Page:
It seems as though the entirety of the last week has been the January 6th one-year anniversary. It was not by accident that the House Select Committee released a lot of material pertinent to that day in the last week, demonstrating more clearly than ever that the single last thing that happened on January 6th was some bizarre uprising that got out of hand in an otherwise normal protest. No, it was a meticulously planned attempt to overthrow an election, an American election. It was a coup, as Ari Melber told Peter Navarro two days ago. But the coup was slow-rolling and had begun weeks before, and that critical fact cannot be forgotten on the anniversary of only the most dangerous day.
In the face of this coup, Vice President Kamala Harris spoke today at the Capitol (as did the President), and warned:
“January 6th reflects the dual nature of democracy, its fragility and its strength. You see, the strength of democracy is the rule of law … The strength of democracy is that it empowers the people.”
“And the fragility of democracy is this. That if we are not vigilant, if we do not defend it, democracy simply will not stand. It will falter and fail,” Harris added.
Harris also urged for the expansion of voting rights, saying “we must pass the voting rights bills that are now before the Senate. We cannot sit on the sidelines; we must unite in defense of our democracy.”
Vice President Harris is 100% correct and it is because she is so correct that some of us are cringing. If one looks at the bolded portions of her words and pairs them with Merrick Garland’s inadequate speech yesterday there is dire reason to worry. We point again back to the slow-rolling coup, the one that built up over weeks prior to January 6th and went unaddressed in Garland’s speech.
The attack on the Capitol on January 6th was nothing more than the culmination of a weeks-long effort led by Trump himself to overthrow the election, committing crimes all along the way. The Department of Justice is not being “vigilante” (to use Harris’s words) as it moves up from window breakers, to the people with the bullhorns, to the people who paid for January 6th, and maybe to the people “at the top,” all while – apparently – ignoring the evidentiary value of Jeffery Rosen, former Acting-Attorney General, telling DOJ’s own Inspector General, that Trump told him to sign a letter saying that the DOJ found fraud occurred within the 2020 election. Trump committed a felony that day in that instruction.
This type of instruction, this type of felony, in front of other witnesses doesn’t require twelve months of investigation to “get right,” it doesn’t require that Garland get testimony from someone who roughed up a police officer, and it is most certainly against the rule of law that Harris cited.
Garland did not say a single word about all the “pre-January 6th activities that constitute a crime against democracy, crimes we must vigilantly prosecute if we’re to prevent them from ever happening again. As Vice President Harris said, democracy consists of a weird combination of fragility and strength.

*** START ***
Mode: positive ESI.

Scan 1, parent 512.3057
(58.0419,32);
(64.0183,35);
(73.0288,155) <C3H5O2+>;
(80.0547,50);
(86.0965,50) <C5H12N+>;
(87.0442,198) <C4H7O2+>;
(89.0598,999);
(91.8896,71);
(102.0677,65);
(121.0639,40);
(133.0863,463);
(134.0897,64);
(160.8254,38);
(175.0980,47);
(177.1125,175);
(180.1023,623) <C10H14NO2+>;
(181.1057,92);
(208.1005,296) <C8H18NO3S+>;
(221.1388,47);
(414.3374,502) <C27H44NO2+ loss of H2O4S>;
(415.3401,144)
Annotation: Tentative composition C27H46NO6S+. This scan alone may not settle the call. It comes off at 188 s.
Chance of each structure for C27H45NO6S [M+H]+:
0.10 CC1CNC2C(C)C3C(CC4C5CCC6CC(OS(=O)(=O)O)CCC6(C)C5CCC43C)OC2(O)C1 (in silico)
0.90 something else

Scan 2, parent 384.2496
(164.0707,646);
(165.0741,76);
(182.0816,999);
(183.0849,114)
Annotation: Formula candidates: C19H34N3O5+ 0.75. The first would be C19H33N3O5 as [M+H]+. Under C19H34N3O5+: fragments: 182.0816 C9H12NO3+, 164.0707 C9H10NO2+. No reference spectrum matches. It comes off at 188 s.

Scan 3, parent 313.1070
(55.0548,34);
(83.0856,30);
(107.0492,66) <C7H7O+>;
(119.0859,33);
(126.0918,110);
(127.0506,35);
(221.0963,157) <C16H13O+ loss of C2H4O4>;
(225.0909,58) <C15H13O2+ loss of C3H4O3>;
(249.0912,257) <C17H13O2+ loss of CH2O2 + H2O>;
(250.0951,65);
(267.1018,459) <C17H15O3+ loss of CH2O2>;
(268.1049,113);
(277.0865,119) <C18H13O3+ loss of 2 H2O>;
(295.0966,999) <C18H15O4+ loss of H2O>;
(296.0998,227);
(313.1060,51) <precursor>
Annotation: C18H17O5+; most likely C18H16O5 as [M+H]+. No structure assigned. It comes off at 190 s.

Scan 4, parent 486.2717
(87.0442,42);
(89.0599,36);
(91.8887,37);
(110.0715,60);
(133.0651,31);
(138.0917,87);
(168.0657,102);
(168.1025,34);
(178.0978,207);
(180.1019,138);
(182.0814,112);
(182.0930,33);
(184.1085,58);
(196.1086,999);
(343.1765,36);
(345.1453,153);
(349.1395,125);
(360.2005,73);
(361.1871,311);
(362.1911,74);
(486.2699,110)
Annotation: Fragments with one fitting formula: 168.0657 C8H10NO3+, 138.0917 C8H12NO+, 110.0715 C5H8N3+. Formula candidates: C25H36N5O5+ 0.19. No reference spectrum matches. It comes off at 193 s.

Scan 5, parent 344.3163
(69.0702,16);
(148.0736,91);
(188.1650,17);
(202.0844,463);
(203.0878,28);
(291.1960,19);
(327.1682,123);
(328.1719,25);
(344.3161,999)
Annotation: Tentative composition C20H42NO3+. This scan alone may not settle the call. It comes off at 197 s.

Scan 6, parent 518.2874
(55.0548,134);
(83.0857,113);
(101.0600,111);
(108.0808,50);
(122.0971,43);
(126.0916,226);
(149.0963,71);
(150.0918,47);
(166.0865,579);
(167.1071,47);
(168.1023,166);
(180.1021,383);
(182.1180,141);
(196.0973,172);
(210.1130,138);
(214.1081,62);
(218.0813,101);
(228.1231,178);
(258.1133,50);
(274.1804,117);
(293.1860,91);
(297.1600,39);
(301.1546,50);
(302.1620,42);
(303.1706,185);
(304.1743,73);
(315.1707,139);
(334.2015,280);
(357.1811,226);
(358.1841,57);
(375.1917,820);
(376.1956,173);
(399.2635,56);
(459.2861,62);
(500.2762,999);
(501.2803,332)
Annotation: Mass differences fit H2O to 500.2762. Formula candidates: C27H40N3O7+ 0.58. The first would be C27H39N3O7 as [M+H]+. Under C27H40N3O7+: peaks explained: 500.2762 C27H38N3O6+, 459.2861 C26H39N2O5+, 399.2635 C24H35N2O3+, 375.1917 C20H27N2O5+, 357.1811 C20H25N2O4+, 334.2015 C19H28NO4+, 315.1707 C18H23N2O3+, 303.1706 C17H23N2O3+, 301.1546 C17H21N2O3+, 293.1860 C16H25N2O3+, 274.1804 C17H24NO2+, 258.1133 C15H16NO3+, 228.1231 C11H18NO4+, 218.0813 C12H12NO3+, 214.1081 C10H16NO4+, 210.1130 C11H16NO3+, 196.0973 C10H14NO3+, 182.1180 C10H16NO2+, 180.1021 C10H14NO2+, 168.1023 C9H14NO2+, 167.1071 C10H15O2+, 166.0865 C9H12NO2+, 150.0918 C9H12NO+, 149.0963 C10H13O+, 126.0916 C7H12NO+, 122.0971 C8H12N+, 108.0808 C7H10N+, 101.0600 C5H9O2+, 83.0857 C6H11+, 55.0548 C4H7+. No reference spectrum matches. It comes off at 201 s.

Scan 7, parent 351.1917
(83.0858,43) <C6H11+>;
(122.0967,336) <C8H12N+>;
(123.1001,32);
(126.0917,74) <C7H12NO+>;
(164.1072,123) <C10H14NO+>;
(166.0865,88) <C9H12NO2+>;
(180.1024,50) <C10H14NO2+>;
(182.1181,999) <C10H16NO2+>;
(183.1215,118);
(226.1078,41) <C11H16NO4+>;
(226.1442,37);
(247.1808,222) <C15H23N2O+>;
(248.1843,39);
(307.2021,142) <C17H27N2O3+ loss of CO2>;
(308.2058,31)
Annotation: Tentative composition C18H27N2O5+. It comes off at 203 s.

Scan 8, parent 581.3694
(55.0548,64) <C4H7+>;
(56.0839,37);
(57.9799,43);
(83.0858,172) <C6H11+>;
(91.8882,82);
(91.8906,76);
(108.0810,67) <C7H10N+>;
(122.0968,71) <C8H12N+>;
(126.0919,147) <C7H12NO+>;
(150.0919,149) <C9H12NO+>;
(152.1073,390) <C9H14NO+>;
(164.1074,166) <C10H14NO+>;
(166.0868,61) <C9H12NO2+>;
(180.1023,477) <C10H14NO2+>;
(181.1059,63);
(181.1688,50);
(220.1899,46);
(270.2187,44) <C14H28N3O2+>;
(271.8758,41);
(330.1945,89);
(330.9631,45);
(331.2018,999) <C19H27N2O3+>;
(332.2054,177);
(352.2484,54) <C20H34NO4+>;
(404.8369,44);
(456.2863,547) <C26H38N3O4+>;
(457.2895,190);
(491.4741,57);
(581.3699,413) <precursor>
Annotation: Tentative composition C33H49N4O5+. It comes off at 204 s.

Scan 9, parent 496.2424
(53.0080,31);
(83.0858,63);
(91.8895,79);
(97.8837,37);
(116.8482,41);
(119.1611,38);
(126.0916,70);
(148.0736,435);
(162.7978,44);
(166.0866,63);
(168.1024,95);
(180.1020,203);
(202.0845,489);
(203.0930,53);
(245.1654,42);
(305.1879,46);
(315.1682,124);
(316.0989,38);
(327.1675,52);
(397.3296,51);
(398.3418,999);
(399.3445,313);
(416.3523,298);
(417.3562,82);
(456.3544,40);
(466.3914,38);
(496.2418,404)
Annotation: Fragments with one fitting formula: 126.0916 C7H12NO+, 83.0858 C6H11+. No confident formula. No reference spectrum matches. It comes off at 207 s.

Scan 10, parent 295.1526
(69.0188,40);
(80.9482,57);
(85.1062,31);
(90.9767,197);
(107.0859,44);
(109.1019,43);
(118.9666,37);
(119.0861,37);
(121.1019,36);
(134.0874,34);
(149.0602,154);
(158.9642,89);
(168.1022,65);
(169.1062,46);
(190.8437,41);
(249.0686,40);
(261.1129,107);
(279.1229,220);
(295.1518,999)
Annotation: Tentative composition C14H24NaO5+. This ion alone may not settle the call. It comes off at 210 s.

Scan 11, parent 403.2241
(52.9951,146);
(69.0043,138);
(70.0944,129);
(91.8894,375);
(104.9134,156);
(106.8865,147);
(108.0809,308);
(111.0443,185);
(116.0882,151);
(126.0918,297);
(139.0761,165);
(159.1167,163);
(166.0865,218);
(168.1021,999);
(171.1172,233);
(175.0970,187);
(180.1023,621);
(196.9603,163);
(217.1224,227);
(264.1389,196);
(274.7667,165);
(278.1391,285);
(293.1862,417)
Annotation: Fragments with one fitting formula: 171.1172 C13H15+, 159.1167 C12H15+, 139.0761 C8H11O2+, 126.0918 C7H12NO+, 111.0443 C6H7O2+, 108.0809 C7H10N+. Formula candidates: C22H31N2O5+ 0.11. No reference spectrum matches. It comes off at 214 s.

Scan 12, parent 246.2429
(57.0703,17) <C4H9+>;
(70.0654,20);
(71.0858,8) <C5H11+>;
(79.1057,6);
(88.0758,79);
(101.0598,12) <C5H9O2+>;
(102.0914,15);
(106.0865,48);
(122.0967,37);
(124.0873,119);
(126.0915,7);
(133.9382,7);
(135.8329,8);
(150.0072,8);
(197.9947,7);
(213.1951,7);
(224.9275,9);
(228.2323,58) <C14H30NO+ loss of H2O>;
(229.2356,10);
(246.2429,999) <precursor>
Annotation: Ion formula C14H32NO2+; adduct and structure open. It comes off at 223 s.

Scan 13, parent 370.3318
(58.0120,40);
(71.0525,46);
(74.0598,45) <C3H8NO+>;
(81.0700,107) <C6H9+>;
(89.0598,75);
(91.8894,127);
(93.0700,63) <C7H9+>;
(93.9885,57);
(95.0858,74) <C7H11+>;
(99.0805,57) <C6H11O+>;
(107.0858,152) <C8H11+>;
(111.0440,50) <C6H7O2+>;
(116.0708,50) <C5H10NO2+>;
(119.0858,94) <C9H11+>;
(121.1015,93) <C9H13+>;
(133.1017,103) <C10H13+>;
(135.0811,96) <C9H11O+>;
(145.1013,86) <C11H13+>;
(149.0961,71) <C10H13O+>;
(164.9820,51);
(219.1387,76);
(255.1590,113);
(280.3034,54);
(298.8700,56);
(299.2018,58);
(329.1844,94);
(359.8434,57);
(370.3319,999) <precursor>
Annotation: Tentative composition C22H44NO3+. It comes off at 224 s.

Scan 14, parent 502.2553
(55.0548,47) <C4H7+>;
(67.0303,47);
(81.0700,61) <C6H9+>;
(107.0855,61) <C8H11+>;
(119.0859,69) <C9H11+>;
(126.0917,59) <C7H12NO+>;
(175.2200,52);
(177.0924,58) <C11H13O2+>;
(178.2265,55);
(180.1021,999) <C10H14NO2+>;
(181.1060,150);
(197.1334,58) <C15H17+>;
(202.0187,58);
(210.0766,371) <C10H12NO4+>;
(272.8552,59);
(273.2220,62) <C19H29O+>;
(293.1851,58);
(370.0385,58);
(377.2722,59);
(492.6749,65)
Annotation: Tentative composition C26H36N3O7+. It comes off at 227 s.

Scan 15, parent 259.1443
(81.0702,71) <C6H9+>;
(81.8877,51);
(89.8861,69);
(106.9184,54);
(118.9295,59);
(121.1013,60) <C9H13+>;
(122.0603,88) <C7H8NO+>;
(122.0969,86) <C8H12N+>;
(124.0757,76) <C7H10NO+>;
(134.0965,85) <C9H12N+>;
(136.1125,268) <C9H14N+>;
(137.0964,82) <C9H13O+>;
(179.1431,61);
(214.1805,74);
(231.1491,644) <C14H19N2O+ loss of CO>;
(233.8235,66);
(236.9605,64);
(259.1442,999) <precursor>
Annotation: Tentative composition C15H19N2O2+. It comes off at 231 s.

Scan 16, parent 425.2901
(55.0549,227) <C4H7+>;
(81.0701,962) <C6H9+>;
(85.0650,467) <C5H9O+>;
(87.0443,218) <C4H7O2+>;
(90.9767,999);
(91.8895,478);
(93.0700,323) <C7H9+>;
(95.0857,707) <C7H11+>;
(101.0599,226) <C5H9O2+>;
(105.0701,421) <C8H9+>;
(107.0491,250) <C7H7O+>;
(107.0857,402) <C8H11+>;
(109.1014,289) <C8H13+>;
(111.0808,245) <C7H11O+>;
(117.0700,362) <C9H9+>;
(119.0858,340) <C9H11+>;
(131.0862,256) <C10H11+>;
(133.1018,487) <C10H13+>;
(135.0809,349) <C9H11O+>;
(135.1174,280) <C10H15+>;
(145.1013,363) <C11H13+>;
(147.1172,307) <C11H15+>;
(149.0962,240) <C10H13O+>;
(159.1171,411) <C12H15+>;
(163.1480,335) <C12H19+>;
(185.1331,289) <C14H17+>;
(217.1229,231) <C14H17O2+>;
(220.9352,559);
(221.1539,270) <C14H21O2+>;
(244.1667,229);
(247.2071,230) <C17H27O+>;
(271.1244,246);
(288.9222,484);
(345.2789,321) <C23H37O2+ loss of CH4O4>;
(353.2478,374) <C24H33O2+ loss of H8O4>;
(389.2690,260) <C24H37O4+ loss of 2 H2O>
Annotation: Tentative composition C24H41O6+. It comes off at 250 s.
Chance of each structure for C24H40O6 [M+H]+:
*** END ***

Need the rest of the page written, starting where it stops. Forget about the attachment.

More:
Ironically, we saw the strength in Mike Pence’s adherence to the Constitution on January 6th itself. But now it’s hard not to feel the fragility, upon hearing Merrick Garland speak as though he is investigating a drug kingpin, starting by arresting the guy on the street, moving on to his dealer…
It is against the law for a president to call up another Republican Secretary of State and demand that he find another 12,000 votes. It is against the law for a president to tell the acting Attorney General to sign a document saying that the DOJ found fraud in an election in which the DOJ found no fraud. Merrick Garland did not say a thing about these crimes and these particular crimes are not the type that requires talking to the Shaman and the Oath Keepers first. You start by talking to your own DOJ Inspector General and that particular evidence was available when Joe Biden raised his hand on January 20th. We have not seen DOJ indict one person for one portion of any of the pre-January 6th crimes.
Sad as it is, it appears to some of us that Vice President Harris’s strong and needed message regarding the strength needed to remain committed to the rule of law might be seen as entirely inconsistent with the actions of their own Justice Department.
Jason Miciak is a political writer, features writer, author, and attorney. He is originally from Canada but grew up in the Pacific Northwest as a dual Canadian-American citizen, which he grows increasingly thankful for every day. He now enjoys life as a single dad, writing from the beaches of the Gulf Coast, getting advice from his beloved daughter and teammate. He is very much the dreamy mystic that cannot add and loves dogs more than most people. He also likes studying cooking, theoretical physics, cosmology, and quantum mechanics. He likes pizza.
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